Although the name sounds ominous, these little frogs from Central and South America are quite incredible. Poison dart frogs, or arrow frogs, are small terrestrial frogs that live in the tropics of the Americas, spending most of their time on the ground or in low vegetation. They get their name from the use of their toxins by tribes living in those areas. The people of these tribes capture the frogs and rub their spears, darts, and arrows on the backs of the frogs to coat the tips of the weapons in the poison. Like many amphibious species, the skin of these frogs secrete toxins of various types that may cause illness, paralysis, or death in their prey and those that are unlucky enough to come into contact with them. However, in captivity these frogs are virtually harmless.
Poison dart frogs bred in captivity do not carry the deadly toxins in their skin. The poison comes from the ants that the frogs eat in the wild. In captivity, the frogs are not eating these ants, and so the poison isn’t made and secreted. Even wild caught poison dart frogs will lose their toxicity over time.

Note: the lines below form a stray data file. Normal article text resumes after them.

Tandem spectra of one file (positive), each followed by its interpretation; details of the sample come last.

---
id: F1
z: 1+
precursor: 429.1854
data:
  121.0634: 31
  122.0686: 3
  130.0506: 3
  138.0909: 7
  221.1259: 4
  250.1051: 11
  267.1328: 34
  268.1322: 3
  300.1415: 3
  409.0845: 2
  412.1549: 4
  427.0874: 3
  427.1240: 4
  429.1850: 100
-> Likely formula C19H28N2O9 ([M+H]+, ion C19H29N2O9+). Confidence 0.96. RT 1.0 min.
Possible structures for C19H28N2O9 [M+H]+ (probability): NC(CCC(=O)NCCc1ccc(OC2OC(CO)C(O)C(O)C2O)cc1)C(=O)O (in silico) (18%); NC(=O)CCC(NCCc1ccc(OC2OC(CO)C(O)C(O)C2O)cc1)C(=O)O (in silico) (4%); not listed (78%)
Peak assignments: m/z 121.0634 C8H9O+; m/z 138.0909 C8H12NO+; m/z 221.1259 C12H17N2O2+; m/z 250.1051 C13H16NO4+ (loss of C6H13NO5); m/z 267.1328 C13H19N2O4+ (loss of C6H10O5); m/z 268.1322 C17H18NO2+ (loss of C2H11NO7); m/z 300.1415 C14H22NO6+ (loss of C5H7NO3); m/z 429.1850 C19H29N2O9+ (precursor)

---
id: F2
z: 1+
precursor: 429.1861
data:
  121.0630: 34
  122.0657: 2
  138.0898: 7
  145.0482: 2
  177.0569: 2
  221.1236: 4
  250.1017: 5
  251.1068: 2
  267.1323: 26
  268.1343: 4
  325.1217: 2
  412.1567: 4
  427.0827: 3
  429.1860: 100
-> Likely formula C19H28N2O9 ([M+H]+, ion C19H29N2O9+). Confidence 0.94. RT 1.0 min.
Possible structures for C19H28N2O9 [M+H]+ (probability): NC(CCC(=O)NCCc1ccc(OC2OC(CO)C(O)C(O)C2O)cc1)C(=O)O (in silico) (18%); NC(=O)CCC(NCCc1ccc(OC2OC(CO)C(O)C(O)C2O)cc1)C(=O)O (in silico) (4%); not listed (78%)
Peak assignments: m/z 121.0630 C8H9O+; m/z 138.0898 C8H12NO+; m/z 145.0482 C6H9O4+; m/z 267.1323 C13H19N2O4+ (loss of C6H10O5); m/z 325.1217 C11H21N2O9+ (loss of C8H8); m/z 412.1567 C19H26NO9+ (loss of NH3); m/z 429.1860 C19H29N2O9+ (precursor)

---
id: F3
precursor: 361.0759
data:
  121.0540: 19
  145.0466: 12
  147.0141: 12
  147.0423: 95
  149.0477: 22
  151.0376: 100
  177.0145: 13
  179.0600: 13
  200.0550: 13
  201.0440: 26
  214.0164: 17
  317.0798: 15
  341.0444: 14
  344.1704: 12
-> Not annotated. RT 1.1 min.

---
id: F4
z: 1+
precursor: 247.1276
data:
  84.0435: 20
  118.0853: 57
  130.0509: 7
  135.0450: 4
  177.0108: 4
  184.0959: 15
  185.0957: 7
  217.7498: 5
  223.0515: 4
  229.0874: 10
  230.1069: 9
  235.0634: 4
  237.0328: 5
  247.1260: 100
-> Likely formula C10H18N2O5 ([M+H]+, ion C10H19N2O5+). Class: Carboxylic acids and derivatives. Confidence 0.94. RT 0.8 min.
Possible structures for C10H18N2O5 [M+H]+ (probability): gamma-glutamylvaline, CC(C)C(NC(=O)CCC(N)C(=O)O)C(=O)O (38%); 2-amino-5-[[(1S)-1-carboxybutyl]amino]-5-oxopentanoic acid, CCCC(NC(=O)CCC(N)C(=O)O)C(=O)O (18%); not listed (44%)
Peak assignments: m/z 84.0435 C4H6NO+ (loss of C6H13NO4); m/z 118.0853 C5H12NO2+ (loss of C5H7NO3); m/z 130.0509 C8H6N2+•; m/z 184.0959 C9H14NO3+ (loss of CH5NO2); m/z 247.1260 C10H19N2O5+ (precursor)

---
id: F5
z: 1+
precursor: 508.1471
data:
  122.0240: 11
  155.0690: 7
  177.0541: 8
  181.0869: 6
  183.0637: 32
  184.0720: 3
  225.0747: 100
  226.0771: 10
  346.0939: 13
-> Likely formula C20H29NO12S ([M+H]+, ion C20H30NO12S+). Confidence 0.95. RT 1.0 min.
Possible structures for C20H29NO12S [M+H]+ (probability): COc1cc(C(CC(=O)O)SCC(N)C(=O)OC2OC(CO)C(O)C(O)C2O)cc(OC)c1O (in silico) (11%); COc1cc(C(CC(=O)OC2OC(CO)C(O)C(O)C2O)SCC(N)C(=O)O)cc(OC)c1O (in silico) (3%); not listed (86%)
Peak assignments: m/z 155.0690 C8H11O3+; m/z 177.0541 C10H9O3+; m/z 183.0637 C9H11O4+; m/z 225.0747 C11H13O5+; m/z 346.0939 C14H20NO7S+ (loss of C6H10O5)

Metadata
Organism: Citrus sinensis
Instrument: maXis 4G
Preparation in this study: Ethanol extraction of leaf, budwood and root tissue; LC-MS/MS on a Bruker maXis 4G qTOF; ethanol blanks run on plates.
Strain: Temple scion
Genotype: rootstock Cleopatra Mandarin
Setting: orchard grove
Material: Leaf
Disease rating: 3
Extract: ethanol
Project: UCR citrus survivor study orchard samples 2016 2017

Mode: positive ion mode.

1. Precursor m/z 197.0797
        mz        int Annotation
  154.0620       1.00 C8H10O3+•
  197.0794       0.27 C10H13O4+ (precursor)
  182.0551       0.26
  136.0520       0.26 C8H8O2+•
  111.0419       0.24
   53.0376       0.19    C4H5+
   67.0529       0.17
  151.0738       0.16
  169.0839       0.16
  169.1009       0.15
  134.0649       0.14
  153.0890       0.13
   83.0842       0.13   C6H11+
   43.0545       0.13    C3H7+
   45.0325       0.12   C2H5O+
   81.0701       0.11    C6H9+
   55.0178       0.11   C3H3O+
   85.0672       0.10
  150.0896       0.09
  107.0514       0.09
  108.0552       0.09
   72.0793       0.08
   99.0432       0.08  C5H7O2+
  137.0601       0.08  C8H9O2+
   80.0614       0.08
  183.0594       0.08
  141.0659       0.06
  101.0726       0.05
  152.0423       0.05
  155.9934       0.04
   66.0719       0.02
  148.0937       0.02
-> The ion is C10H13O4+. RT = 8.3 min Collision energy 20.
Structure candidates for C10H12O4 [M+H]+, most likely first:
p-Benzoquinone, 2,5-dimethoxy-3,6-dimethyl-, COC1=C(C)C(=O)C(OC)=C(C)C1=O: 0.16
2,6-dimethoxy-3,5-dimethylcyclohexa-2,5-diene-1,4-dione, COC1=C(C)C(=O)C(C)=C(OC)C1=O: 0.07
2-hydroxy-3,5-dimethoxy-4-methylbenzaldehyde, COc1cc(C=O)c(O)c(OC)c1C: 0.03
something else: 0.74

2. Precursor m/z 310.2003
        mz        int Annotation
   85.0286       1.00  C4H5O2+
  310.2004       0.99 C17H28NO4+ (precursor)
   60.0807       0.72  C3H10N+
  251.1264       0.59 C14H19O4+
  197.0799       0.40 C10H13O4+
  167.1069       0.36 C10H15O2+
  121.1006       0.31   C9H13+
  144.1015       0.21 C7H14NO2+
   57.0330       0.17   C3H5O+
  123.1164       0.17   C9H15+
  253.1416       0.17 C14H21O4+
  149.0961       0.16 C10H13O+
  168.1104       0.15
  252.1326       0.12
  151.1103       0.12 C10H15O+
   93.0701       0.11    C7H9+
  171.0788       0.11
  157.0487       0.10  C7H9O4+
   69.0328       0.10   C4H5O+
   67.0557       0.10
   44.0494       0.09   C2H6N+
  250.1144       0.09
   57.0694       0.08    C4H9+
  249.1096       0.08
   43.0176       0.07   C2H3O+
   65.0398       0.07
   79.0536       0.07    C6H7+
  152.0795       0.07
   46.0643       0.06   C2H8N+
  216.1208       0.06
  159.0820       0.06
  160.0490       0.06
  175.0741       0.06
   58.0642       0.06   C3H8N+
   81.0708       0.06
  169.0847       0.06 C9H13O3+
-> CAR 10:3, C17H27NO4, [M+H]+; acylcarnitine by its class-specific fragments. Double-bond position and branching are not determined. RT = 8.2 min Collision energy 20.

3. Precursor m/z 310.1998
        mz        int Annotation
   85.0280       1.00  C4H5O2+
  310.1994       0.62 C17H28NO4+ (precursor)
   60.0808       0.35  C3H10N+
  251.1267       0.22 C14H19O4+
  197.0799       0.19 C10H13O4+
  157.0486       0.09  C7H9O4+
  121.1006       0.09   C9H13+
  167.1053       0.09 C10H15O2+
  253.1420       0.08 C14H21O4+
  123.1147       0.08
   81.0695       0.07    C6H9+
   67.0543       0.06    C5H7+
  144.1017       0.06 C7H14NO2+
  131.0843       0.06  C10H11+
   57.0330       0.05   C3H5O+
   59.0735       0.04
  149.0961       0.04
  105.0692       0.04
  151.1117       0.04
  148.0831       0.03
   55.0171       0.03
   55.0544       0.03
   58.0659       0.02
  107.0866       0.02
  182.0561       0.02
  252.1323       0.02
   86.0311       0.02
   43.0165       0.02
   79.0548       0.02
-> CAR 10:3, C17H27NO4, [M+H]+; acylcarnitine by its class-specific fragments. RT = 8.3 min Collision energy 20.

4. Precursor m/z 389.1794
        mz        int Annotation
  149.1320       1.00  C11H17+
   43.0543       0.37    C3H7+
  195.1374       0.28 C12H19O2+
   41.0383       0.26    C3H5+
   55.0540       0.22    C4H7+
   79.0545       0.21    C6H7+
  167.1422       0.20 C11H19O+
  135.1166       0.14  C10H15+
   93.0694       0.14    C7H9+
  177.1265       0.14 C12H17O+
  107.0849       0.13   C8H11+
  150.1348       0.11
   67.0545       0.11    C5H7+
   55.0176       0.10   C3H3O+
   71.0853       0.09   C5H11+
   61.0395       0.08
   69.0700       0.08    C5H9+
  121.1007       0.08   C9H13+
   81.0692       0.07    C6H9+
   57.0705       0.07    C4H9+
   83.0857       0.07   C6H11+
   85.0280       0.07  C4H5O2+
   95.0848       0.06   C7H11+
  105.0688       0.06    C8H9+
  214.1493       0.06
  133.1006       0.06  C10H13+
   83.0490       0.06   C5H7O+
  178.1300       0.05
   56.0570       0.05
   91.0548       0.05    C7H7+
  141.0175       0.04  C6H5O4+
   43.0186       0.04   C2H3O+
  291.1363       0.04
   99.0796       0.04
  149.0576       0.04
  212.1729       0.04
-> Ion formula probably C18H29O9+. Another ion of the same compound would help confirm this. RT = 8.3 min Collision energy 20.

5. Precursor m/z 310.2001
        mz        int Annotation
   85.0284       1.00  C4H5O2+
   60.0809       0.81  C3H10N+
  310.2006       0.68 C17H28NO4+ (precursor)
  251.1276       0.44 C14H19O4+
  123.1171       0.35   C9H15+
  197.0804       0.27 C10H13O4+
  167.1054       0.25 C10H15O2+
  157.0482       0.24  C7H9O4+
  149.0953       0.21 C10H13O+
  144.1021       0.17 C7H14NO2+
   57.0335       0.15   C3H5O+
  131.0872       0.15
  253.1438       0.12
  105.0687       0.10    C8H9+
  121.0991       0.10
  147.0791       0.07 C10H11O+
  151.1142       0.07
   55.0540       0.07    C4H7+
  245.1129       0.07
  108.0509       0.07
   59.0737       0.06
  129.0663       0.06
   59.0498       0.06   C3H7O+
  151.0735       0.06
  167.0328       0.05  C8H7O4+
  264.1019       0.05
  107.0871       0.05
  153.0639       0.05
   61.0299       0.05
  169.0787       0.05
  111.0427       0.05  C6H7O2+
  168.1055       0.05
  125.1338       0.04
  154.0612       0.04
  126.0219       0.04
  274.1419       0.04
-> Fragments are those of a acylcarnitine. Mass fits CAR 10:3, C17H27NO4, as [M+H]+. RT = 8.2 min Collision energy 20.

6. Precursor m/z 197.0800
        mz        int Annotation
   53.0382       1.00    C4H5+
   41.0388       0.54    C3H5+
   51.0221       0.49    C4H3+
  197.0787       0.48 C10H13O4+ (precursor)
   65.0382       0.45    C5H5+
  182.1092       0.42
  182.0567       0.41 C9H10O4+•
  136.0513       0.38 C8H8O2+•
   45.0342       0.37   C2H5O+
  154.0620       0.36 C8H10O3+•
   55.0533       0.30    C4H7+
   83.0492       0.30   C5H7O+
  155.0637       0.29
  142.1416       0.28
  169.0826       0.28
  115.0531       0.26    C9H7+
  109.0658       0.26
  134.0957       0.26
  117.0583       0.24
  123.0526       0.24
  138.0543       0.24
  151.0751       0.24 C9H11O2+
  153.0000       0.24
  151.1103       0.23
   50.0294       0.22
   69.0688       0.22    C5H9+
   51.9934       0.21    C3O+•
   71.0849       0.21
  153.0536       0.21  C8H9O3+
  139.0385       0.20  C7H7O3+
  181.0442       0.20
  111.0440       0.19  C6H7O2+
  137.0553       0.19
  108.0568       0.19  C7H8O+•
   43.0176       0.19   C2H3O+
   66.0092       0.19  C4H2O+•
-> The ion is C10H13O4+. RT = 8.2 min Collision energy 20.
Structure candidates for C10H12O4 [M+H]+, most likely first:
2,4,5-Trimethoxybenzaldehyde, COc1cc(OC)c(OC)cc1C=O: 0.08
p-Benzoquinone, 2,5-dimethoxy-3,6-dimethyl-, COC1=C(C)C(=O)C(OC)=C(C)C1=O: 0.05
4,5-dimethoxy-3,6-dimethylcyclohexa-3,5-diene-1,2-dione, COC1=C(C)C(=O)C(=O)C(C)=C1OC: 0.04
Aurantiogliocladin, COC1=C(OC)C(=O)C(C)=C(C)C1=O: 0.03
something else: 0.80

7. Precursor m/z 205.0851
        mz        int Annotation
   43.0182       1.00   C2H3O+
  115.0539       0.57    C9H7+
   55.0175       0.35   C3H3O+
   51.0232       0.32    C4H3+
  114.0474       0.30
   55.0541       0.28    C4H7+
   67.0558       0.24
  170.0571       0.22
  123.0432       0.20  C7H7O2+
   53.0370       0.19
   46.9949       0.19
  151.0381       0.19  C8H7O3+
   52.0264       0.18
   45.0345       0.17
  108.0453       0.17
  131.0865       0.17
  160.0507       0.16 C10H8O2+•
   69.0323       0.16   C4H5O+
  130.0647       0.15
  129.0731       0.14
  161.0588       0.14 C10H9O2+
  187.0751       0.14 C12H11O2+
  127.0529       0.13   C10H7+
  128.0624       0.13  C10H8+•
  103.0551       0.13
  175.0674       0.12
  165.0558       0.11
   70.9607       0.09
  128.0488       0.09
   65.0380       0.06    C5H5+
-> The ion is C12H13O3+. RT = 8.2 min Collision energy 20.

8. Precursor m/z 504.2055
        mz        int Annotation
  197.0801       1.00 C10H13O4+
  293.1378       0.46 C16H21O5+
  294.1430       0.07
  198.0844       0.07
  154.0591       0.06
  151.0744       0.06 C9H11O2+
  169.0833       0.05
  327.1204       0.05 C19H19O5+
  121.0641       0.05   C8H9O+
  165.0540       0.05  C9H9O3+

The poison dart frogs in the Akron Fossils collection are Dendrobates auratus, or the green and black dart frog. These little frogs are one of the less dangerous in the wild. Ours, named Romeo and Juliet, are captive bred and munch on a diet of flightless fruit flies and small crickets. They are diurnal, meaning they are active during the daytime. Check the events calendar or the Akron Fossils website for details on this and other upcoming events at http://www.akronfossils.com
Written by Megan Beaver